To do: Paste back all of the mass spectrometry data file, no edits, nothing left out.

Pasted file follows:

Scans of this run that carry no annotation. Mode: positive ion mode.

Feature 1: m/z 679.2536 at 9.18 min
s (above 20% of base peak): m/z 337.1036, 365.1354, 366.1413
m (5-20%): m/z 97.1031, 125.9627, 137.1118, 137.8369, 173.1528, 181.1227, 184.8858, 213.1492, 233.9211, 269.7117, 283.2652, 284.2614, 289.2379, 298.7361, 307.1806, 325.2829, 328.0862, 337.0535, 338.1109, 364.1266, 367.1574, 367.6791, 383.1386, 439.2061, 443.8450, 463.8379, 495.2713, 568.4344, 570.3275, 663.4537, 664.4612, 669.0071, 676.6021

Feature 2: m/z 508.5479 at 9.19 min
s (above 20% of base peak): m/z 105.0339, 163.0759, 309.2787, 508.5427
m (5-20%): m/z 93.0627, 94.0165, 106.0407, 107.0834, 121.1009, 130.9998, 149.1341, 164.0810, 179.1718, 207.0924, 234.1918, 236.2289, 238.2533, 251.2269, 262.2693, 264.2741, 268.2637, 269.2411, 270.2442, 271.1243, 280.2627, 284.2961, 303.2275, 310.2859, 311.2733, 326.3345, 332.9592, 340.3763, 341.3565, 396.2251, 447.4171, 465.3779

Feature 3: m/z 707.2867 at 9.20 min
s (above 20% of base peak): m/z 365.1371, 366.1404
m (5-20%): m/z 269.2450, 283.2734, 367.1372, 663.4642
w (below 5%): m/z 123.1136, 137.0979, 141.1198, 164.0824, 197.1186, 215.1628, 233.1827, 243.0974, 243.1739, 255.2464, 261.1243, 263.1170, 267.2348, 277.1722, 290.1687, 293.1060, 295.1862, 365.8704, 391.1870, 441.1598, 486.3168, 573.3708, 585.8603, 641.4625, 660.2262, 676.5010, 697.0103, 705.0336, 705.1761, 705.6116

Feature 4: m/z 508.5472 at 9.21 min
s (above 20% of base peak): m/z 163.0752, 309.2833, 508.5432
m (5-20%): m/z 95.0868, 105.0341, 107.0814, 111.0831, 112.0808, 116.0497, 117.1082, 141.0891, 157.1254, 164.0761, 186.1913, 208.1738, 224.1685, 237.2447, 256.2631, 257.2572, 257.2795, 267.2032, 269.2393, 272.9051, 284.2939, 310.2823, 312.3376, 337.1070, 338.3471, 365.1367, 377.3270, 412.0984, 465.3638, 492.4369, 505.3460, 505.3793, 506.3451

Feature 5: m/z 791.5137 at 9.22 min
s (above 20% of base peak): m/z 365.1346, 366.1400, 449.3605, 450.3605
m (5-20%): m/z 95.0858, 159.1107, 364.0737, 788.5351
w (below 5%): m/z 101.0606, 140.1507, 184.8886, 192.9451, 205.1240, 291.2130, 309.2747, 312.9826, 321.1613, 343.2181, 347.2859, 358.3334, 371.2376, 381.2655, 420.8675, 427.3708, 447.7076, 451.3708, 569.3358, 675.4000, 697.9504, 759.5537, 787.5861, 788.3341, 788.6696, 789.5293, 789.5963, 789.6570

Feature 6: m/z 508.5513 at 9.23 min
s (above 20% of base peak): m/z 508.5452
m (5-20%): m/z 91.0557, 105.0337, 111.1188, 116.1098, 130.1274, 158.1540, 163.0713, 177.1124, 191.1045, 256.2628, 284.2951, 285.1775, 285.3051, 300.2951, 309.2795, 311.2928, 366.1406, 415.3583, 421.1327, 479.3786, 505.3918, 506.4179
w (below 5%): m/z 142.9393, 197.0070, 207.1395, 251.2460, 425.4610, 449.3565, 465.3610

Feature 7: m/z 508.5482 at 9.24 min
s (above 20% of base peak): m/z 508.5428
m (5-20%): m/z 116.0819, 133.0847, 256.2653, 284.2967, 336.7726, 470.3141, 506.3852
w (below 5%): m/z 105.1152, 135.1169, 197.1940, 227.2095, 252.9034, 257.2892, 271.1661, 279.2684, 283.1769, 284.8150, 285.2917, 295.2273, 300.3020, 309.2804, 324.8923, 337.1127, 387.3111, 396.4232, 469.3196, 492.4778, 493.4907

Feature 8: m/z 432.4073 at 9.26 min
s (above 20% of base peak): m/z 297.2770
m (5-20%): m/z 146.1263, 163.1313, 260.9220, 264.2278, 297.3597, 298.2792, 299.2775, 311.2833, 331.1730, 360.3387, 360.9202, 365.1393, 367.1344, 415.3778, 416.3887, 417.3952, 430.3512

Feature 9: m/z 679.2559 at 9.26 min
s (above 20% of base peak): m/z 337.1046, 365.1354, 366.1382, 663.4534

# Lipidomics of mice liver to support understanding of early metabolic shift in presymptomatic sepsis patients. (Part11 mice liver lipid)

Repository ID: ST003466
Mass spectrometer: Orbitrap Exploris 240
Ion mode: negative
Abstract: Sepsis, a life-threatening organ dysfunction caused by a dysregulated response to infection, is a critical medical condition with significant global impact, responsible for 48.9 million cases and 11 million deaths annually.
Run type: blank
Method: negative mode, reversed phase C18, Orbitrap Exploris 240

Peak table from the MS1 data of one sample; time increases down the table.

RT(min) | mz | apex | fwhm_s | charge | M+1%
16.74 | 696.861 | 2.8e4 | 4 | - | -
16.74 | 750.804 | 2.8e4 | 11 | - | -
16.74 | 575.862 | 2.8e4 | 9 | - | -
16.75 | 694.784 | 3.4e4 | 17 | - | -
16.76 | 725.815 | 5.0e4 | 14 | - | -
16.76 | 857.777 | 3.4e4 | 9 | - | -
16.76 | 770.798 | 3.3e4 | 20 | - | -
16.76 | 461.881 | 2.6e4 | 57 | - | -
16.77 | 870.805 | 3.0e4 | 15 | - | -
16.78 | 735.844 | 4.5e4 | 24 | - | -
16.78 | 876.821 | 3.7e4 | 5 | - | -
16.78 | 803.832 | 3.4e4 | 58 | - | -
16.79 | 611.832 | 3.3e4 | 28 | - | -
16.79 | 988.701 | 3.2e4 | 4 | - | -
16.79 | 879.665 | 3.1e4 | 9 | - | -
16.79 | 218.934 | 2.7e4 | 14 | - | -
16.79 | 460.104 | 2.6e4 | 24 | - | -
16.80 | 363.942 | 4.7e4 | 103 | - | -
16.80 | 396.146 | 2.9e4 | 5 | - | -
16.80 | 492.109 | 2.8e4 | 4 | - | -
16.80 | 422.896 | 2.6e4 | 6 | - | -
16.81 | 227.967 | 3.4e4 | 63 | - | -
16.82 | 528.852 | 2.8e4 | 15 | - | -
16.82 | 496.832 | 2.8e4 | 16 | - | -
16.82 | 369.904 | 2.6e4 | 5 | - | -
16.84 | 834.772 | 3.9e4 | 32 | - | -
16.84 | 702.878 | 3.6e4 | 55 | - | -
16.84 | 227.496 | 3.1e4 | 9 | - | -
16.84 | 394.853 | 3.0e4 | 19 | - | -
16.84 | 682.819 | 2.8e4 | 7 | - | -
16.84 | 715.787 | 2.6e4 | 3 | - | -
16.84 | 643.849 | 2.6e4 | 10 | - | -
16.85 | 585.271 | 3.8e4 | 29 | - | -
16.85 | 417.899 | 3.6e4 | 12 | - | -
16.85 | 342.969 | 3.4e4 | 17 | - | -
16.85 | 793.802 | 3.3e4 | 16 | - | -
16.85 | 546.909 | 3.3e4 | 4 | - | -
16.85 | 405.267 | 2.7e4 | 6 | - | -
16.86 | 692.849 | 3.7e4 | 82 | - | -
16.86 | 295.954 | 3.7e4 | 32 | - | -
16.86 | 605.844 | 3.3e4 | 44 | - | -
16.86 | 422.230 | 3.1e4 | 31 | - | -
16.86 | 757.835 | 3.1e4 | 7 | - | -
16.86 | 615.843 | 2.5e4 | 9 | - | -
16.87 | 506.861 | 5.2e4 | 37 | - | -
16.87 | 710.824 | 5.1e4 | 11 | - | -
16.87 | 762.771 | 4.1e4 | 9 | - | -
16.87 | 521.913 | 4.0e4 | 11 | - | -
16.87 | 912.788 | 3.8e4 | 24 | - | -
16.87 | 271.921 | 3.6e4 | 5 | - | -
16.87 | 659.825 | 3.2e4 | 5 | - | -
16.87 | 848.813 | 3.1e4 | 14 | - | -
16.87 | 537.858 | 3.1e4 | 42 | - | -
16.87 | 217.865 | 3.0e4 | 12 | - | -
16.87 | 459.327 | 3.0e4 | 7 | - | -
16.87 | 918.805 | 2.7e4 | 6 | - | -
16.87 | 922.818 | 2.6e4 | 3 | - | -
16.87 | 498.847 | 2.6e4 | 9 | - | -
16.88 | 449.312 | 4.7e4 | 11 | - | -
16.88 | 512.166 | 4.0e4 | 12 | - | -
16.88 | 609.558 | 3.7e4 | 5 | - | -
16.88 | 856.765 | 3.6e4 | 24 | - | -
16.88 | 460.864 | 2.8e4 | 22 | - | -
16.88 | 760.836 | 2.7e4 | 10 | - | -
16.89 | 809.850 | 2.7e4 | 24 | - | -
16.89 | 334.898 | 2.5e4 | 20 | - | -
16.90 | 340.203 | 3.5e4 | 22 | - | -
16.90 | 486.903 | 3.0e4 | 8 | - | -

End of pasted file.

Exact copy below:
Scans of this run that carry no annotation. Mode: positive ion mode.

Feature 1: m/z 679.2536 at 9.18 min
s (above 20% of base peak): m/z 337.1036, 365.1354, 366.1413
m (5-20%): m/z 97.1031, 125.9627, 137.1118, 137.8369, 173.1528, 181.1227, 184.8858, 213.1492, 233.9211, 269.7117, 283.2652, 284.2614, 289.2379, 298.7361, 307.1806, 325.2829, 328.0862, 337.0535, 338.1109, 364.1266, 367.1574, 367.6791, 383.1386, 439.2061, 443.8450, 463.8379, 495.2713, 568.4344, 570.3275, 663.4537, 664.4612, 669.0071, 676.6021

Feature 2: m/z 508.5479 at 9.19 min
s (above 20% of base peak): m/z 105.0339, 163.0759, 309.2787, 508.5427
m (5-20%): m/z 93.0627, 94.0165, 106.0407, 107.0834, 121.1009, 130.9998, 149.1341, 164.0810, 179.1718, 207.0924, 234.1918, 236.2289, 238.2533, 251.2269, 262.2693, 264.2741, 268.2637, 269.2411, 270.2442, 271.1243, 280.2627, 284.2961, 303.2275, 310.2859, 311.2733, 326.3345, 332.9592, 340.3763, 341.3565, 396.2251, 447.4171, 465.3779

Feature 3: m/z 707.2867 at 9.20 min
s (above 20% of base peak): m/z 365.1371, 366.1404
m (5-20%): m/z 269.2450, 283.2734, 367.1372, 663.4642
w (below 5%): m/z 123.1136, 137.0979, 141.1198, 164.0824, 197.1186, 215.1628, 233.1827, 243.0974, 243.1739, 255.2464, 261.1243, 263.1170, 267.2348, 277.1722, 290.1687, 293.1060, 295.1862, 365.8704, 391.1870, 441.1598, 486.3168, 573.3708, 585.8603, 641.4625, 660.2262, 676.5010, 697.0103, 705.0336, 705.1761, 705.6116

Feature 4: m/z 508.5472 at 9.21 min
s (above 20% of base peak): m/z 163.0752, 309.2833, 508.5432
m (5-20%): m/z 95.0868, 105.0341, 107.0814, 111.0831, 112.0808, 116.0497, 117.1082, 141.0891, 157.1254, 164.0761, 186.1913, 208.1738, 224.1685, 237.2447, 256.2631, 257.2572, 257.2795, 267.2032, 269.2393, 272.9051, 284.2939, 310.2823, 312.3376, 337.1070, 338.3471, 365.1367, 377.3270, 412.0984, 465.3638, 492.4369, 505.3460, 505.3793, 506.3451

Feature 5: m/z 791.5137 at 9.22 min
s (above 20% of base peak): m/z 365.1346, 366.1400, 449.3605, 450.3605
m (5-20%): m/z 95.0858, 159.1107, 364.0737, 788.5351
w (below 5%): m/z 101.0606, 140.1507, 184.8886, 192.9451, 205.1240, 291.2130, 309.2747, 312.9826, 321.1613, 343.2181, 347.2859, 358.3334, 371.2376, 381.2655, 420.8675, 427.3708, 447.7076, 451.3708, 569.3358, 675.4000, 697.9504, 759.5537, 787.5861, 788.3341, 788.6696, 789.5293, 789.5963, 789.6570

Feature 6: m/z 508.5513 at 9.23 min
s (above 20% of base peak): m/z 508.5452
m (5-20%): m/z 91.0557, 105.0337, 111.1188, 116.1098, 130.1274, 158.1540, 163.0713, 177.1124, 191.1045, 256.2628, 284.2951, 285.1775, 285.3051, 300.2951, 309.2795, 311.2928, 366.1406, 415.3583, 421.1327, 479.3786, 505.3918, 506.4179
w (below 5%): m/z 142.9393, 197.0070, 207.1395, 251.2460, 425.4610, 449.3565, 465.3610

Feature 7: m/z 508.5482 at 9.24 min
s (above 20% of base peak): m/z 508.5428
m (5-20%): m/z 116.0819, 133.0847, 256.2653, 284.2967, 336.7726, 470.3141, 506.3852
w (below 5%): m/z 105.1152, 135.1169, 197.1940, 227.2095, 252.9034, 257.2892, 271.1661, 279.2684, 283.1769, 284.8150, 285.2917, 295.2273, 300.3020, 309.2804, 324.8923, 337.1127, 387.3111, 396.4232, 469.3196, 492.4778, 493.4907

Feature 8: m/z 432.4073 at 9.26 min
s (above 20% of base peak): m/z 297.2770
m (5-20%): m/z 146.1263, 163.1313, 260.9220, 264.2278, 297.3597, 298.2792, 299.2775, 311.2833, 331.1730, 360.3387, 360.9202, 365.1393, 367.1344, 415.3778, 416.3887, 417.3952, 430.3512

Feature 9: m/z 679.2559 at 9.26 min
s (above 20% of base peak): m/z 337.1046, 365.1354, 366.1382, 663.4534

# Lipidomics of mice liver to support understanding of early metabolic shift in presymptomatic sepsis patients. (Part11 mice liver lipid)

Repository ID: ST003466
Mass spectrometer: Orbitrap Exploris 240
Ion mode: negative
Abstract: Sepsis, a life-threatening organ dysfunction caused by a dysregulated response to infection, is a critical medical condition with significant global impact, responsible for 48.9 million cases and 11 million deaths annually.
Run type: blank
Method: negative mode, reversed phase C18, Orbitrap Exploris 240

Peak table from the MS1 data of one sample; time increases down the table.

RT(min) | mz | apex | fwhm_s | charge | M+1%
16.74 | 696.861 | 2.8e4 | 4 | - | -
16.74 | 750.804 | 2.8e4 | 11 | - | -
16.74 | 575.862 | 2.8e4 | 9 | - | -
16.75 | 694.784 | 3.4e4 | 17 | - | -
16.76 | 725.815 | 5.0e4 | 14 | - | -
16.76 | 857.777 | 3.4e4 | 9 | - | -
16.76 | 770.798 | 3.3e4 | 20 | - | -
16.76 | 461.881 | 2.6e4 | 57 | - | -
16.77 | 870.805 | 3.0e4 | 15 | - | -
16.78 | 735.844 | 4.5e4 | 24 | - | -
16.78 | 876.821 | 3.7e4 | 5 | - | -
16.78 | 803.832 | 3.4e4 | 58 | - | -
16.79 | 611.832 | 3.3e4 | 28 | - | -
16.79 | 988.701 | 3.2e4 | 4 | - | -
16.79 | 879.665 | 3.1e4 | 9 | - | -
16.79 | 218.934 | 2.7e4 | 14 | - | -
16.79 | 460.104 | 2.6e4 | 24 | - | -
16.80 | 363.942 | 4.7e4 | 103 | - | -
16.80 | 396.146 | 2.9e4 | 5 | - | -
16.80 | 492.109 | 2.8e4 | 4 | - | -
16.80 | 422.896 | 2.6e4 | 6 | - | -
16.81 | 227.967 | 3.4e4 | 63 | - | -
16.82 | 528.852 | 2.8e4 | 15 | - | -
16.82 | 496.832 | 2.8e4 | 16 | - | -
16.82 | 369.904 | 2.6e4 | 5 | - | -
16.84 | 834.772 | 3.9e4 | 32 | - | -
16.84 | 702.878 | 3.6e4 | 55 | - | -
16.84 | 227.496 | 3.1e4 | 9 | - | -
16.84 | 394.853 | 3.0e4 | 19 | - | -
16.84 | 682.819 | 2.8e4 | 7 | - | -
16.84 | 715.787 | 2.6e4 | 3 | - | -
16.84 | 643.849 | 2.6e4 | 10 | - | -
16.85 | 585.271 | 3.8e4 | 29 | - | -
16.85 | 417.899 | 3.6e4 | 12 | - | -
16.85 | 342.969 | 3.4e4 | 17 | - | -
16.85 | 793.802 | 3.3e4 | 16 | - | -
16.85 | 546.909 | 3.3e4 | 4 | - | -
16.85 | 405.267 | 2.7e4 | 6 | - | -
16.86 | 692.849 | 3.7e4 | 82 | - | -
16.86 | 295.954 | 3.7e4 | 32 | - | -
16.86 | 605.844 | 3.3e4 | 44 | - | -
16.86 | 422.230 | 3.1e4 | 31 | - | -
16.86 | 757.835 | 3.1e4 | 7 | - | -
16.86 | 615.843 | 2.5e4 | 9 | - | -
16.87 | 506.861 | 5.2e4 | 37 | - | -
16.87 | 710.824 | 5.1e4 | 11 | - | -
16.87 | 762.771 | 4.1e4 | 9 | - | -
16.87 | 521.913 | 4.0e4 | 11 | - | -
16.87 | 912.788 | 3.8e4 | 24 | - | -
16.87 | 271.921 | 3.6e4 | 5 | - | -
16.87 | 659.825 | 3.2e4 | 5 | - | -
16.87 | 848.813 | 3.1e4 | 14 | - | -
16.87 | 537.858 | 3.1e4 | 42 | - | -
16.87 | 217.865 | 3.0e4 | 12 | - | -
16.87 | 459.327 | 3.0e4 | 7 | - | -
16.87 | 918.805 | 2.7e4 | 6 | - | -
16.87 | 922.818 | 2.6e4 | 3 | - | -
16.87 | 498.847 | 2.6e4 | 9 | - | -
16.88 | 449.312 | 4.7e4 | 11 | - | -
16.88 | 512.166 | 4.0e4 | 12 | - | -
16.88 | 609.558 | 3.7e4 | 5 | - | -
16.88 | 856.765 | 3.6e4 | 24 | - | -
16.88 | 460.864 | 2.8e4 | 22 | - | -
16.88 | 760.836 | 2.7e4 | 10 | - | -
16.89 | 809.850 | 2.7e4 | 24 | - | -
16.89 | 334.898 | 2.5e4 | 20 | - | -
16.90 | 340.203 | 3.5e4 | 22 | - | -
16.90 | 486.903 | 3.0e4 | 8 | - | -